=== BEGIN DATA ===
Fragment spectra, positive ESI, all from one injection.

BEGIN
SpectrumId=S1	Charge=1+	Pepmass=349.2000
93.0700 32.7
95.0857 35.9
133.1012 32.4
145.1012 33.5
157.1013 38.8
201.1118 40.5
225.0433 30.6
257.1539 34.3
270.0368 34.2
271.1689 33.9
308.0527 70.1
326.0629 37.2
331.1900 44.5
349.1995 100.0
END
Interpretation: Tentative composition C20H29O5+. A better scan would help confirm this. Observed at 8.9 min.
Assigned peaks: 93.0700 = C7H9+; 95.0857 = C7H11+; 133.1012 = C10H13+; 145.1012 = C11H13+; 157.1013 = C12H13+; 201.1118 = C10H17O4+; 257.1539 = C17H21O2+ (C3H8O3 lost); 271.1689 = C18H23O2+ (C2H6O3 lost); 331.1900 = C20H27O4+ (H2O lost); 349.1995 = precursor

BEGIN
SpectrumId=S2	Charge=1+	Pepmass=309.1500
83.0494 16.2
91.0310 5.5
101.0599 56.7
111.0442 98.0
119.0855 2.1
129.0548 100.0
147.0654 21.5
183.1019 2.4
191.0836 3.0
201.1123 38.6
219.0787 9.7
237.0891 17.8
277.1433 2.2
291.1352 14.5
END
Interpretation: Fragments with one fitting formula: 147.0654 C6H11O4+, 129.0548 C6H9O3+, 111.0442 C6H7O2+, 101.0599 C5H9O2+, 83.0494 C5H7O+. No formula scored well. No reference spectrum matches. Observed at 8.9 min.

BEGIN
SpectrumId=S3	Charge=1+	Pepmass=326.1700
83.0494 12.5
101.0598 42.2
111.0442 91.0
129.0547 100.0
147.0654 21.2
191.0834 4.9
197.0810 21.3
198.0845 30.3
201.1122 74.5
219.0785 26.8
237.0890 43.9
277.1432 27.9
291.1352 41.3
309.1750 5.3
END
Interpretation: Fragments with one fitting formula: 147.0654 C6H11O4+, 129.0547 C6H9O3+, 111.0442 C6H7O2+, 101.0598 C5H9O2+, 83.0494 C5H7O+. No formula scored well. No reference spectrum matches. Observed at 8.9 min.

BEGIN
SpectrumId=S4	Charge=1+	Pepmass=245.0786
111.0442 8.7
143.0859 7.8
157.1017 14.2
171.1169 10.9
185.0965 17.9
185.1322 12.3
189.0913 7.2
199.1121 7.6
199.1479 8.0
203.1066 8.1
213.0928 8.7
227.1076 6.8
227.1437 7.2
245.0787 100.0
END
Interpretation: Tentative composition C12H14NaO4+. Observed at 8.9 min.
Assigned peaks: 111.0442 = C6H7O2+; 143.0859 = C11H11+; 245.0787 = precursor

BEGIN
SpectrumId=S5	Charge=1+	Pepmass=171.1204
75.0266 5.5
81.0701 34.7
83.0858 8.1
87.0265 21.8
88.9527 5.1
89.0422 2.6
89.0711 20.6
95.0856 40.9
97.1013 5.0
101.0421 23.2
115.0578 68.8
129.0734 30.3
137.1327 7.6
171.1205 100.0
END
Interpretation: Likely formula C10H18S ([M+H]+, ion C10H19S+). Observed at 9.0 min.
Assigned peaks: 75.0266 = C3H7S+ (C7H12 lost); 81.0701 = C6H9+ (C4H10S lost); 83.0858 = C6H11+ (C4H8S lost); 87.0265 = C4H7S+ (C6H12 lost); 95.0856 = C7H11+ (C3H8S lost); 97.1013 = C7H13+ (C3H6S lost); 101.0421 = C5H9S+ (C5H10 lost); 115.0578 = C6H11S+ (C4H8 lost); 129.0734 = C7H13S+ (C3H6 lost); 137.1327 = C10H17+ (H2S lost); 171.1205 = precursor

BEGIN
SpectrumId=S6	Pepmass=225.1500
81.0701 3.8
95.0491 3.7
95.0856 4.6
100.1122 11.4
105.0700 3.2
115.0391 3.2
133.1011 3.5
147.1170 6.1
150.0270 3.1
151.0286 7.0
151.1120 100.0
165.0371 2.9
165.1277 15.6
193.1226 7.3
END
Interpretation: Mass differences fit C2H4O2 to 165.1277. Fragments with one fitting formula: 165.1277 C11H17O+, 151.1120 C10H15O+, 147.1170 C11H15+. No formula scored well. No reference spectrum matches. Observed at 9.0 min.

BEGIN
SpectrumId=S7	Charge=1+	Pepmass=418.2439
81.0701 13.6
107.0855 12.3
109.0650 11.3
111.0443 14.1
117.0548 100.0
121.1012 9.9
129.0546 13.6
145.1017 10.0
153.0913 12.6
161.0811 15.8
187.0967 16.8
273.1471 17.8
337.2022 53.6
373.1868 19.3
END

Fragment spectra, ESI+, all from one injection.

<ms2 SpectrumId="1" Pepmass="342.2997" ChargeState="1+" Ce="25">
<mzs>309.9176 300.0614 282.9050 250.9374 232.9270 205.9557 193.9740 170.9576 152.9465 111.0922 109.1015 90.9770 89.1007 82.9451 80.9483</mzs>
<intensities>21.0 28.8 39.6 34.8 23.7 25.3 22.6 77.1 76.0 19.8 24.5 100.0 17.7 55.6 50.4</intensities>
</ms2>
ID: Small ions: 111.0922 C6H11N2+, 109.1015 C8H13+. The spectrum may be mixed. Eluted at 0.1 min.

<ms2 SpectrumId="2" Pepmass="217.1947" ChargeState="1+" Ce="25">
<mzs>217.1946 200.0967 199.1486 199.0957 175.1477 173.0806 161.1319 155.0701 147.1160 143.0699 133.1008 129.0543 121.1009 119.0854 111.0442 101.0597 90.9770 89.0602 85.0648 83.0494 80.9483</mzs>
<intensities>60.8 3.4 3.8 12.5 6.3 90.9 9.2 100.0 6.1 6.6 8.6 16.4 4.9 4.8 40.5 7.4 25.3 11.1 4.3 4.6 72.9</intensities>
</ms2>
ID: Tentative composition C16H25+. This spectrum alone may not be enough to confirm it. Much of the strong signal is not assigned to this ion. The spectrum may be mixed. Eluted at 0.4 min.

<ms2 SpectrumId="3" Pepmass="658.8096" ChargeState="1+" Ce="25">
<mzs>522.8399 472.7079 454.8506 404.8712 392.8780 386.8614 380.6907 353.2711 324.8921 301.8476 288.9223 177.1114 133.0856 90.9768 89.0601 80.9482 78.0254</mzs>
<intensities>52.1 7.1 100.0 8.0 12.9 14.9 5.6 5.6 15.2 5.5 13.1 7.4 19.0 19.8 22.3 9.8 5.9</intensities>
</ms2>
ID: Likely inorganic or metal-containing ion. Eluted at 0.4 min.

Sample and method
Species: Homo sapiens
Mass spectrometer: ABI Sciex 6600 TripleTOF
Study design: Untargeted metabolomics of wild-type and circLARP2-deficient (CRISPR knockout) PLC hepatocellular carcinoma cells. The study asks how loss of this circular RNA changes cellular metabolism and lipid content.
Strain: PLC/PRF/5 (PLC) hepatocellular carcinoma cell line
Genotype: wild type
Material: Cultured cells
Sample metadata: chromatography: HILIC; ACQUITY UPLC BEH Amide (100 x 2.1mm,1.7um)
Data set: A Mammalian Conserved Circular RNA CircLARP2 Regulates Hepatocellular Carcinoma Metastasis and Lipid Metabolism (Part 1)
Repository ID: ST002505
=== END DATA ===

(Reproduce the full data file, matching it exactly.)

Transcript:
Fragment spectra, positive ESI, all from one injection.

BEGIN
SpectrumId=S1	Charge=1+	Pepmass=349.2000
93.0700 32.7
95.0857 35.9
133.1012 32.4
145.1012 33.5
157.1013 38.8
201.1118 40.5
225.0433 30.6
257.1539 34.3
270.0368 34.2
271.1689 33.9
308.0527 70.1
326.0629 37.2
331.1900 44.5
349.1995 100.0
END
Interpretation: Tentative composition C20H29O5+. A better scan would help confirm this. Observed at 8.9 min.
Assigned peaks: 93.0700 = C7H9+; 95.0857 = C7H11+; 133.1012 = C10H13+; 145.1012 = C11H13+; 157.1013 = C12H13+; 201.1118 = C10H17O4+; 257.1539 = C17H21O2+ (C3H8O3 lost); 271.1689 = C18H23O2+ (C2H6O3 lost); 331.1900 = C20H27O4+ (H2O lost); 349.1995 = precursor

BEGIN
SpectrumId=S2	Charge=1+	Pepmass=309.1500
83.0494 16.2
91.0310 5.5
101.0599 56.7
111.0442 98.0
119.0855 2.1
129.0548 100.0
147.0654 21.5
183.1019 2.4
191.0836 3.0
201.1123 38.6
219.0787 9.7
237.0891 17.8
277.1433 2.2
291.1352 14.5
END
Interpretation: Fragments with one fitting formula: 147.0654 C6H11O4+, 129.0548 C6H9O3+, 111.0442 C6H7O2+, 101.0599 C5H9O2+, 83.0494 C5H7O+. No formula scored well. No reference spectrum matches. Observed at 8.9 min.

BEGIN
SpectrumId=S3	Charge=1+	Pepmass=326.1700
83.0494 12.5
101.0598 42.2
111.0442 91.0
129.0547 100.0
147.0654 21.2
191.0834 4.9
197.0810 21.3
198.0845 30.3
201.1122 74.5
219.0785 26.8
237.0890 43.9
277.1432 27.9
291.1352 41.3
309.1750 5.3
END
Interpretation: Fragments with one fitting formula: 147.0654 C6H11O4+, 129.0547 C6H9O3+, 111.0442 C6H7O2+, 101.0598 C5H9O2+, 83.0494 C5H7O+. No formula scored well. No reference spectrum matches. Observed at 8.9 min.

BEGIN
SpectrumId=S4	Charge=1+	Pepmass=245.0786
111.0442 8.7
143.0859 7.8
157.1017 14.2
171.1169 10.9
185.0965 17.9
185.1322 12.3
189.0913 7.2
199.1121 7.6
199.1479 8.0
203.1066 8.1
213.0928 8.7
227.1076 6.8
227.1437 7.2
245.0787 100.0
END
Interpretation: Tentative composition C12H14NaO4+. Observed at 8.9 min.
Assigned peaks: 111.0442 = C6H7O2+; 143.0859 = C11H11+; 245.0787 = precursor

BEGIN
SpectrumId=S5	Charge=1+	Pepmass=171.1204
75.0266 5.5
81.0701 34.7
83.0858 8.1
87.0265 21.8
88.9527 5.1
89.0422 2.6
89.0711 20.6
95.0856 40.9
97.1013 5.0
101.0421 23.2
115.0578 68.8
129.0734 30.3
137.1327 7.6
171.1205 100.0
END
Interpretation: Likely formula C10H18S ([M+H]+, ion C10H19S+). Observed at 9.0 min.
Assigned peaks: 75.0266 = C3H7S+ (C7H12 lost); 81.0701 = C6H9+ (C4H10S lost); 83.0858 = C6H11+ (C4H8S lost); 87.0265 = C4H7S+ (C6H12 lost); 95.0856 = C7H11+ (C3H8S lost); 97.1013 = C7H13+ (C3H6S lost); 101.0421 = C5H9S+ (C5H10 lost); 115.0578 = C6H11S+ (C4H8 lost); 129.0734 = C7H13S+ (C3H6 lost); 137.1327 = C10H17+ (H2S lost); 171.1205 = precursor

BEGIN
SpectrumId=S6	Pepmass=225.1500
81.0701 3.8
95.0491 3.7
95.0856 4.6
100.1122 11.4
105.0700 3.2
115.0391 3.2
133.1011 3.5
147.1170 6.1
150.0270 3.1
151.0286 7.0
151.1120 100.0
165.0371 2.9
165.1277 15.6
193.1226 7.3
END
Interpretation: Mass differences fit C2H4O2 to 165.1277. Fragments with one fitting formula: 165.1277 C11H17O+, 151.1120 C10H15O+, 147.1170 C11H15+. No formula scored well. No reference spectrum matches. Observed at 9.0 min.

BEGIN
SpectrumId=S7	Charge=1+	Pepmass=418.2439
81.0701 13.6
107.0855 12.3
109.0650 11.3
111.0443 14.1
117.0548 100.0
121.1012 9.9
129.0546 13.6
145.1017 10.0
153.0913 12.6
161.0811 15.8
187.0967 16.8
273.1471 17.8
337.2022 53.6
373.1868 19.3
END

Fragment spectra, ESI+, all from one injection.

<ms2 SpectrumId="1" Pepmass="342.2997" ChargeState="1+" Ce="25">
<mzs>309.9176 300.0614 282.9050 250.9374 232.9270 205.9557 193.9740 170.9576 152.9465 111.0922 109.1015 90.9770 89.1007 82.9451 80.9483</mzs>
<intensities>21.0 28.8 39.6 34.8 23.7 25.3 22.6 77.1 76.0 19.8 24.5 100.0 17.7 55.6 50.4</intensities>
</ms2>
ID: Small ions: 111.0922 C6H11N2+, 109.1015 C8H13+. The spectrum may be mixed. Eluted at 0.1 min.

<ms2 SpectrumId="2" Pepmass="217.1947" ChargeState="1+" Ce="25">
<mzs>217.1946 200.0967 199.1486 199.0957 175.1477 173.0806 161.1319 155.0701 147.1160 143.0699 133.1008 129.0543 121.1009 119.0854 111.0442 101.0597 90.9770 89.0602 85.0648 83.0494 80.9483</mzs>
<intensities>60.8 3.4 3.8 12.5 6.3 90.9 9.2 100.0 6.1 6.6 8.6 16.4 4.9 4.8 40.5 7.4 25.3 11.1 4.3 4.6 72.9</intensities>
</ms2>
ID: Tentative composition C16H25+. This spectrum alone may not be enough to confirm it. Much of the strong signal is not assigned to this ion. The spectrum may be mixed. Eluted at 0.4 min.

<ms2 SpectrumId="3" Pepmass="658.8096" ChargeState="1+" Ce="25">
<mzs>522.8399 472.7079 454.8506 404.8712 392.8780 386.8614 380.6907 353.2711 324.8921 301.8476 288.9223 177.1114 133.0856 90.9768 89.0601 80.9482 78.0254</mzs>
<intensities>52.1 7.1 100.0 8.0 12.9 14.9 5.6 5.6 15.2 5.5 13.1 7.4 19.0 19.8 22.3 9.8 5.9</intensities>
</ms2>
ID: Likely inorganic or metal-containing ion. Eluted at 0.4 min.

Sample and method
Species: Homo sapiens
Mass spectrometer: ABI Sciex 6600 TripleTOF
Study design: Untargeted metabolomics of wild-type and circLARP2-deficient (CRISPR knockout) PLC hepatocellular carcinoma cells. The study asks how loss of this circular RNA changes cellular metabolism and lipid content.
Strain: PLC/PRF/5 (PLC) hepatocellular carcinoma cell line
Genotype: wild type
Material: Cultured cells
Sample metadata: chromatography: HILIC; ACQUITY UPLC BEH Amide (100 x 2.1mm,1.7um)
Data set: A Mammalian Conserved Circular RNA CircLARP2 Regulates Hepatocellular Carcinoma Metastasis and Lipid Metabolism (Part 1)
Repository ID: ST002505